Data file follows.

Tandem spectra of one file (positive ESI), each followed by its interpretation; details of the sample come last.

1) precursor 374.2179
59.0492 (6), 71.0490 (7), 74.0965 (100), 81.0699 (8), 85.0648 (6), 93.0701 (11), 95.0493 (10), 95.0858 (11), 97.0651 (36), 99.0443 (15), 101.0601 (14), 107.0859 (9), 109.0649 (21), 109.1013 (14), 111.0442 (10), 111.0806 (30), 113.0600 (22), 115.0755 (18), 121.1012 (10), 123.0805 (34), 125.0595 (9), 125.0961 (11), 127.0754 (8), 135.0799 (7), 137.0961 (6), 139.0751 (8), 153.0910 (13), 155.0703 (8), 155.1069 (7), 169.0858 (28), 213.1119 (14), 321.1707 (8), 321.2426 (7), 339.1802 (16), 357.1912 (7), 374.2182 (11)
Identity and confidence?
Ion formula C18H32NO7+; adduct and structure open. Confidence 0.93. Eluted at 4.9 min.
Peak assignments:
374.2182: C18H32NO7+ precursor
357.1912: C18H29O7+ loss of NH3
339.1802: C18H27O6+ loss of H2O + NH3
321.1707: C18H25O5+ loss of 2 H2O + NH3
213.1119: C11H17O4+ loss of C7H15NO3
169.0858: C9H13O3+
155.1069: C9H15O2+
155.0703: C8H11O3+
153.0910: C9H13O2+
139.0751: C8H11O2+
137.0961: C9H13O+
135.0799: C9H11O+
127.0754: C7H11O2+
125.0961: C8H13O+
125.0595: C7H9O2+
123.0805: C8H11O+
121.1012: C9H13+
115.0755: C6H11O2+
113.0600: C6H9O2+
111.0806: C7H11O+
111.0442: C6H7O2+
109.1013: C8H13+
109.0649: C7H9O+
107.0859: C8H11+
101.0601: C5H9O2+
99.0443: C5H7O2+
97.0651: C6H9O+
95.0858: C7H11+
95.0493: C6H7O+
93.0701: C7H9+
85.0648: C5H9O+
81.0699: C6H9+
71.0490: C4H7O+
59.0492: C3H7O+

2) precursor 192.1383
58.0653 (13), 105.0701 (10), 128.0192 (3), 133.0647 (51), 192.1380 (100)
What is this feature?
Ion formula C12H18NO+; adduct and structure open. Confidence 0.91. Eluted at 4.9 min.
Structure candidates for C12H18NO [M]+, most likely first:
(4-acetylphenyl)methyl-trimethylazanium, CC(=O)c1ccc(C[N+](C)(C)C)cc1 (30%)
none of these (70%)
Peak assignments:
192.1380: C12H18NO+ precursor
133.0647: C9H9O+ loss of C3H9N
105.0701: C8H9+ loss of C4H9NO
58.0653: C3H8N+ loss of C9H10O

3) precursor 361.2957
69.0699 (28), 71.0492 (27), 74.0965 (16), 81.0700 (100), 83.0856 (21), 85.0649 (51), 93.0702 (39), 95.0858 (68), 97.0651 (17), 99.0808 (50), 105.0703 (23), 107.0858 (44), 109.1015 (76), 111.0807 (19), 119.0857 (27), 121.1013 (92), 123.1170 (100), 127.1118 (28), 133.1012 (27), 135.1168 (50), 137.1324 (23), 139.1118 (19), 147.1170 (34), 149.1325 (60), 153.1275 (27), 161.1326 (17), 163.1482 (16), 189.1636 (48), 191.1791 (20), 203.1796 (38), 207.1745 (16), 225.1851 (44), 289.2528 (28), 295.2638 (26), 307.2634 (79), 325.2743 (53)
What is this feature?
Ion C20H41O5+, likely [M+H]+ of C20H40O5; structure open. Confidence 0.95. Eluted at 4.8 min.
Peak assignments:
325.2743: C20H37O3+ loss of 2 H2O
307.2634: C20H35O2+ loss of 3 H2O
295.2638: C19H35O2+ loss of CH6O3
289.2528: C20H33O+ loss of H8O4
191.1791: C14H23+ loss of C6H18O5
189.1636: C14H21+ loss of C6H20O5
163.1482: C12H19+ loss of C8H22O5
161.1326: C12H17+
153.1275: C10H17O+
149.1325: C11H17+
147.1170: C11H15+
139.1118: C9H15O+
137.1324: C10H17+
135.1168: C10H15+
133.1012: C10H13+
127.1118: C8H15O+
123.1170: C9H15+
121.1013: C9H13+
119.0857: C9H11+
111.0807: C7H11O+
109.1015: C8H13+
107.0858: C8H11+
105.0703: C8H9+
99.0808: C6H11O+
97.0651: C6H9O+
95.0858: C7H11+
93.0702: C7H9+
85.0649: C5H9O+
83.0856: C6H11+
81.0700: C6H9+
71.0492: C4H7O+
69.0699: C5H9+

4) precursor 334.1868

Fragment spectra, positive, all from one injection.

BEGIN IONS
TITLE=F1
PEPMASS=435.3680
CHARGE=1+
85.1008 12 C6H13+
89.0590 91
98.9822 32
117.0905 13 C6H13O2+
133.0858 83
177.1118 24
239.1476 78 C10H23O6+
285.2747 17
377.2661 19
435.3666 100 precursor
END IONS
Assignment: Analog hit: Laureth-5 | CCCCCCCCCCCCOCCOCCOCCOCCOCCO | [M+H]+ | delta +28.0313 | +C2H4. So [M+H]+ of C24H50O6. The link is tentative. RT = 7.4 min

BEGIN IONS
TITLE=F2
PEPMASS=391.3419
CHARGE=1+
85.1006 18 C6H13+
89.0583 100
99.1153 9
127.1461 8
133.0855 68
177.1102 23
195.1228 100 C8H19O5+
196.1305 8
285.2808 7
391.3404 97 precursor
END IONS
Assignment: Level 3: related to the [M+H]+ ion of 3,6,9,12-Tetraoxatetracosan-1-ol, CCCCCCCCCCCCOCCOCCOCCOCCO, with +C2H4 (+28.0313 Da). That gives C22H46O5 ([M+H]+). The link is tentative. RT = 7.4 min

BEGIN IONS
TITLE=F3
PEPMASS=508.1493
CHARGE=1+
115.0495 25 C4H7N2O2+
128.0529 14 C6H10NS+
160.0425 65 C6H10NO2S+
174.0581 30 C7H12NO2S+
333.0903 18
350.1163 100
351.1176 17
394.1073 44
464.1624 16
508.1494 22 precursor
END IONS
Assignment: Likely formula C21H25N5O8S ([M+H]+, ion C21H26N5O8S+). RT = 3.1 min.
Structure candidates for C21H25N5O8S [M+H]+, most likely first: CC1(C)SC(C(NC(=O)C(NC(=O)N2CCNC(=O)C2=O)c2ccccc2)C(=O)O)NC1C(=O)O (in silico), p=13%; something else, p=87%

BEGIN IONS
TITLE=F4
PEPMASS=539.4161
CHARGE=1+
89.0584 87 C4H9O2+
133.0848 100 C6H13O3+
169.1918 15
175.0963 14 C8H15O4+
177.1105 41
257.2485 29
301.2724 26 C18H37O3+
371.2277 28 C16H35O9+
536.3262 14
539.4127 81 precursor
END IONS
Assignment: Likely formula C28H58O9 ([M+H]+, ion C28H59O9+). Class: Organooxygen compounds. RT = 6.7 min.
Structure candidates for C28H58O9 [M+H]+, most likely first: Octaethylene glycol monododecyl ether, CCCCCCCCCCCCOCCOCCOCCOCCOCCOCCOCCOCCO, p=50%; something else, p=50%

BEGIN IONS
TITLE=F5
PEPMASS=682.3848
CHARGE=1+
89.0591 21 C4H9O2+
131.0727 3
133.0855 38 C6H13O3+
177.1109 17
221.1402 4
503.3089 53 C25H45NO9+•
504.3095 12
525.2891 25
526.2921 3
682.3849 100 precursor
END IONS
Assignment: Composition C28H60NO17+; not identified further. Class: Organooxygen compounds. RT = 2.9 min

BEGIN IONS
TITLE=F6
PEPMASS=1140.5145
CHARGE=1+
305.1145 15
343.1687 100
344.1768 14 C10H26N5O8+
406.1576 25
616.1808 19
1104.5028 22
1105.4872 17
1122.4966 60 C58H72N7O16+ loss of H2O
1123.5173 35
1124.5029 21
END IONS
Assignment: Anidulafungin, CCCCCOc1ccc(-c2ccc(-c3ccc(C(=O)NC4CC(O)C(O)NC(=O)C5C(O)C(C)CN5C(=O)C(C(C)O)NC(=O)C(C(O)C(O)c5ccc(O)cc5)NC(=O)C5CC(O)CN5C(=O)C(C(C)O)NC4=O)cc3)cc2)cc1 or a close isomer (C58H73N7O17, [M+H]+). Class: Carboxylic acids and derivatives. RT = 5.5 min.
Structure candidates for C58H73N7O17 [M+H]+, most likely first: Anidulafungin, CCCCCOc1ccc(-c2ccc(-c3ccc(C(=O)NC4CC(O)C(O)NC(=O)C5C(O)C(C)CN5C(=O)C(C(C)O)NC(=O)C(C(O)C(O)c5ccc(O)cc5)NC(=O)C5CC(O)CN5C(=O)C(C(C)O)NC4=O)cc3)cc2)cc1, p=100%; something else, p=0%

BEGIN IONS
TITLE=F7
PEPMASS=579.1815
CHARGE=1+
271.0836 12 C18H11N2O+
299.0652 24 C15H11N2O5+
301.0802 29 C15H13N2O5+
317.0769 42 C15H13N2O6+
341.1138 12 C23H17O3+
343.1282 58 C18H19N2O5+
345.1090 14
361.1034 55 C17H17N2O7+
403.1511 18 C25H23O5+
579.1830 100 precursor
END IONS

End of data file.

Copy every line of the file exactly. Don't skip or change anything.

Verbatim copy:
Tandem spectra of one file (positive ESI), each followed by its interpretation; details of the sample come last.

1) precursor 374.2179
59.0492 (6), 71.0490 (7), 74.0965 (100), 81.0699 (8), 85.0648 (6), 93.0701 (11), 95.0493 (10), 95.0858 (11), 97.0651 (36), 99.0443 (15), 101.0601 (14), 107.0859 (9), 109.0649 (21), 109.1013 (14), 111.0442 (10), 111.0806 (30), 113.0600 (22), 115.0755 (18), 121.1012 (10), 123.0805 (34), 125.0595 (9), 125.0961 (11), 127.0754 (8), 135.0799 (7), 137.0961 (6), 139.0751 (8), 153.0910 (13), 155.0703 (8), 155.1069 (7), 169.0858 (28), 213.1119 (14), 321.1707 (8), 321.2426 (7), 339.1802 (16), 357.1912 (7), 374.2182 (11)
Identity and confidence?
Ion formula C18H32NO7+; adduct and structure open. Confidence 0.93. Eluted at 4.9 min.
Peak assignments:
374.2182: C18H32NO7+ precursor
357.1912: C18H29O7+ loss of NH3
339.1802: C18H27O6+ loss of H2O + NH3
321.1707: C18H25O5+ loss of 2 H2O + NH3
213.1119: C11H17O4+ loss of C7H15NO3
169.0858: C9H13O3+
155.1069: C9H15O2+
155.0703: C8H11O3+
153.0910: C9H13O2+
139.0751: C8H11O2+
137.0961: C9H13O+
135.0799: C9H11O+
127.0754: C7H11O2+
125.0961: C8H13O+
125.0595: C7H9O2+
123.0805: C8H11O+
121.1012: C9H13+
115.0755: C6H11O2+
113.0600: C6H9O2+
111.0806: C7H11O+
111.0442: C6H7O2+
109.1013: C8H13+
109.0649: C7H9O+
107.0859: C8H11+
101.0601: C5H9O2+
99.0443: C5H7O2+
97.0651: C6H9O+
95.0858: C7H11+
95.0493: C6H7O+
93.0701: C7H9+
85.0648: C5H9O+
81.0699: C6H9+
71.0490: C4H7O+
59.0492: C3H7O+

2) precursor 192.1383
58.0653 (13), 105.0701 (10), 128.0192 (3), 133.0647 (51), 192.1380 (100)
What is this feature?
Ion formula C12H18NO+; adduct and structure open. Confidence 0.91. Eluted at 4.9 min.
Structure candidates for C12H18NO [M]+, most likely first:
(4-acetylphenyl)methyl-trimethylazanium, CC(=O)c1ccc(C[N+](C)(C)C)cc1 (30%)
none of these (70%)
Peak assignments:
192.1380: C12H18NO+ precursor
133.0647: C9H9O+ loss of C3H9N
105.0701: C8H9+ loss of C4H9NO
58.0653: C3H8N+ loss of C9H10O

3) precursor 361.2957
69.0699 (28), 71.0492 (27), 74.0965 (16), 81.0700 (100), 83.0856 (21), 85.0649 (51), 93.0702 (39), 95.0858 (68), 97.0651 (17), 99.0808 (50), 105.0703 (23), 107.0858 (44), 109.1015 (76), 111.0807 (19), 119.0857 (27), 121.1013 (92), 123.1170 (100), 127.1118 (28), 133.1012 (27), 135.1168 (50), 137.1324 (23), 139.1118 (19), 147.1170 (34), 149.1325 (60), 153.1275 (27), 161.1326 (17), 163.1482 (16), 189.1636 (48), 191.1791 (20), 203.1796 (38), 207.1745 (16), 225.1851 (44), 289.2528 (28), 295.2638 (26), 307.2634 (79), 325.2743 (53)
What is this feature?
Ion C20H41O5+, likely [M+H]+ of C20H40O5; structure open. Confidence 0.95. Eluted at 4.8 min.
Peak assignments:
325.2743: C20H37O3+ loss of 2 H2O
307.2634: C20H35O2+ loss of 3 H2O
295.2638: C19H35O2+ loss of CH6O3
289.2528: C20H33O+ loss of H8O4
191.1791: C14H23+ loss of C6H18O5
189.1636: C14H21+ loss of C6H20O5
163.1482: C12H19+ loss of C8H22O5
161.1326: C12H17+
153.1275: C10H17O+
149.1325: C11H17+
147.1170: C11H15+
139.1118: C9H15O+
137.1324: C10H17+
135.1168: C10H15+
133.1012: C10H13+
127.1118: C8H15O+
123.1170: C9H15+
121.1013: C9H13+
119.0857: C9H11+
111.0807: C7H11O+
109.1015: C8H13+
107.0858: C8H11+
105.0703: C8H9+
99.0808: C6H11O+
97.0651: C6H9O+
95.0858: C7H11+
93.0702: C7H9+
85.0649: C5H9O+
83.0856: C6H11+
81.0700: C6H9+
71.0492: C4H7O+
69.0699: C5H9+

4) precursor 334.1868

Fragment spectra, positive, all from one injection.

BEGIN IONS
TITLE=F1
PEPMASS=435.3680
CHARGE=1+
85.1008 12 C6H13+
89.0590 91
98.9822 32
117.0905 13 C6H13O2+
133.0858 83
177.1118 24
239.1476 78 C10H23O6+
285.2747 17
377.2661 19
435.3666 100 precursor
END IONS
Assignment: Analog hit: Laureth-5 | CCCCCCCCCCCCOCCOCCOCCOCCOCCO | [M+H]+ | delta +28.0313 | +C2H4. So [M+H]+ of C24H50O6. The link is tentative. RT = 7.4 min

BEGIN IONS
TITLE=F2
PEPMASS=391.3419
CHARGE=1+
85.1006 18 C6H13+
89.0583 100
99.1153 9
127.1461 8
133.0855 68
177.1102 23
195.1228 100 C8H19O5+
196.1305 8
285.2808 7
391.3404 97 precursor
END IONS
Assignment: Level 3: related to the [M+H]+ ion of 3,6,9,12-Tetraoxatetracosan-1-ol, CCCCCCCCCCCCOCCOCCOCCOCCO, with +C2H4 (+28.0313 Da). That gives C22H46O5 ([M+H]+). The link is tentative. RT = 7.4 min

BEGIN IONS
TITLE=F3
PEPMASS=508.1493
CHARGE=1+
115.0495 25 C4H7N2O2+
128.0529 14 C6H10NS+
160.0425 65 C6H10NO2S+
174.0581 30 C7H12NO2S+
333.0903 18
350.1163 100
351.1176 17
394.1073 44
464.1624 16
508.1494 22 precursor
END IONS
Assignment: Likely formula C21H25N5O8S ([M+H]+, ion C21H26N5O8S+). RT = 3.1 min.
Structure candidates for C21H25N5O8S [M+H]+, most likely first: CC1(C)SC(C(NC(=O)C(NC(=O)N2CCNC(=O)C2=O)c2ccccc2)C(=O)O)NC1C(=O)O (in silico), p=13%; something else, p=87%

BEGIN IONS
TITLE=F4
PEPMASS=539.4161
CHARGE=1+
89.0584 87 C4H9O2+
133.0848 100 C6H13O3+
169.1918 15
175.0963 14 C8H15O4+
177.1105 41
257.2485 29
301.2724 26 C18H37O3+
371.2277 28 C16H35O9+
536.3262 14
539.4127 81 precursor
END IONS
Assignment: Likely formula C28H58O9 ([M+H]+, ion C28H59O9+). Class: Organooxygen compounds. RT = 6.7 min.
Structure candidates for C28H58O9 [M+H]+, most likely first: Octaethylene glycol monododecyl ether, CCCCCCCCCCCCOCCOCCOCCOCCOCCOCCOCCOCCO, p=50%; something else, p=50%

BEGIN IONS
TITLE=F5
PEPMASS=682.3848
CHARGE=1+
89.0591 21 C4H9O2+
131.0727 3
133.0855 38 C6H13O3+
177.1109 17
221.1402 4
503.3089 53 C25H45NO9+•
504.3095 12
525.2891 25
526.2921 3
682.3849 100 precursor
END IONS
Assignment: Composition C28H60NO17+; not identified further. Class: Organooxygen compounds. RT = 2.9 min

BEGIN IONS
TITLE=F6
PEPMASS=1140.5145
CHARGE=1+
305.1145 15
343.1687 100
344.1768 14 C10H26N5O8+
406.1576 25
616.1808 19
1104.5028 22
1105.4872 17
1122.4966 60 C58H72N7O16+ loss of H2O
1123.5173 35
1124.5029 21
END IONS
Assignment: Anidulafungin, CCCCCOc1ccc(-c2ccc(-c3ccc(C(=O)NC4CC(O)C(O)NC(=O)C5C(O)C(C)CN5C(=O)C(C(C)O)NC(=O)C(C(O)C(O)c5ccc(O)cc5)NC(=O)C5CC(O)CN5C(=O)C(C(C)O)NC4=O)cc3)cc2)cc1 or a close isomer (C58H73N7O17, [M+H]+). Class: Carboxylic acids and derivatives. RT = 5.5 min.
Structure candidates for C58H73N7O17 [M+H]+, most likely first: Anidulafungin, CCCCCOc1ccc(-c2ccc(-c3ccc(C(=O)NC4CC(O)C(O)NC(=O)C5C(O)C(C)CN5C(=O)C(C(C)O)NC(=O)C(C(O)C(O)c5ccc(O)cc5)NC(=O)C5CC(O)CN5C(=O)C(C(C)O)NC4=O)cc3)cc2)cc1, p=100%; something else, p=0%

BEGIN IONS
TITLE=F7
PEPMASS=579.1815
CHARGE=1+
271.0836 12 C18H11N2O+
299.0652 24 C15H11N2O5+
301.0802 29 C15H13N2O5+
317.0769 42 C15H13N2O6+
341.1138 12 C23H17O3+
343.1282 58 C18H19N2O5+
345.1090 14
361.1034 55 C17H17N2O7+
403.1511 18 C25H23O5+
579.1830 100 precursor
END IONS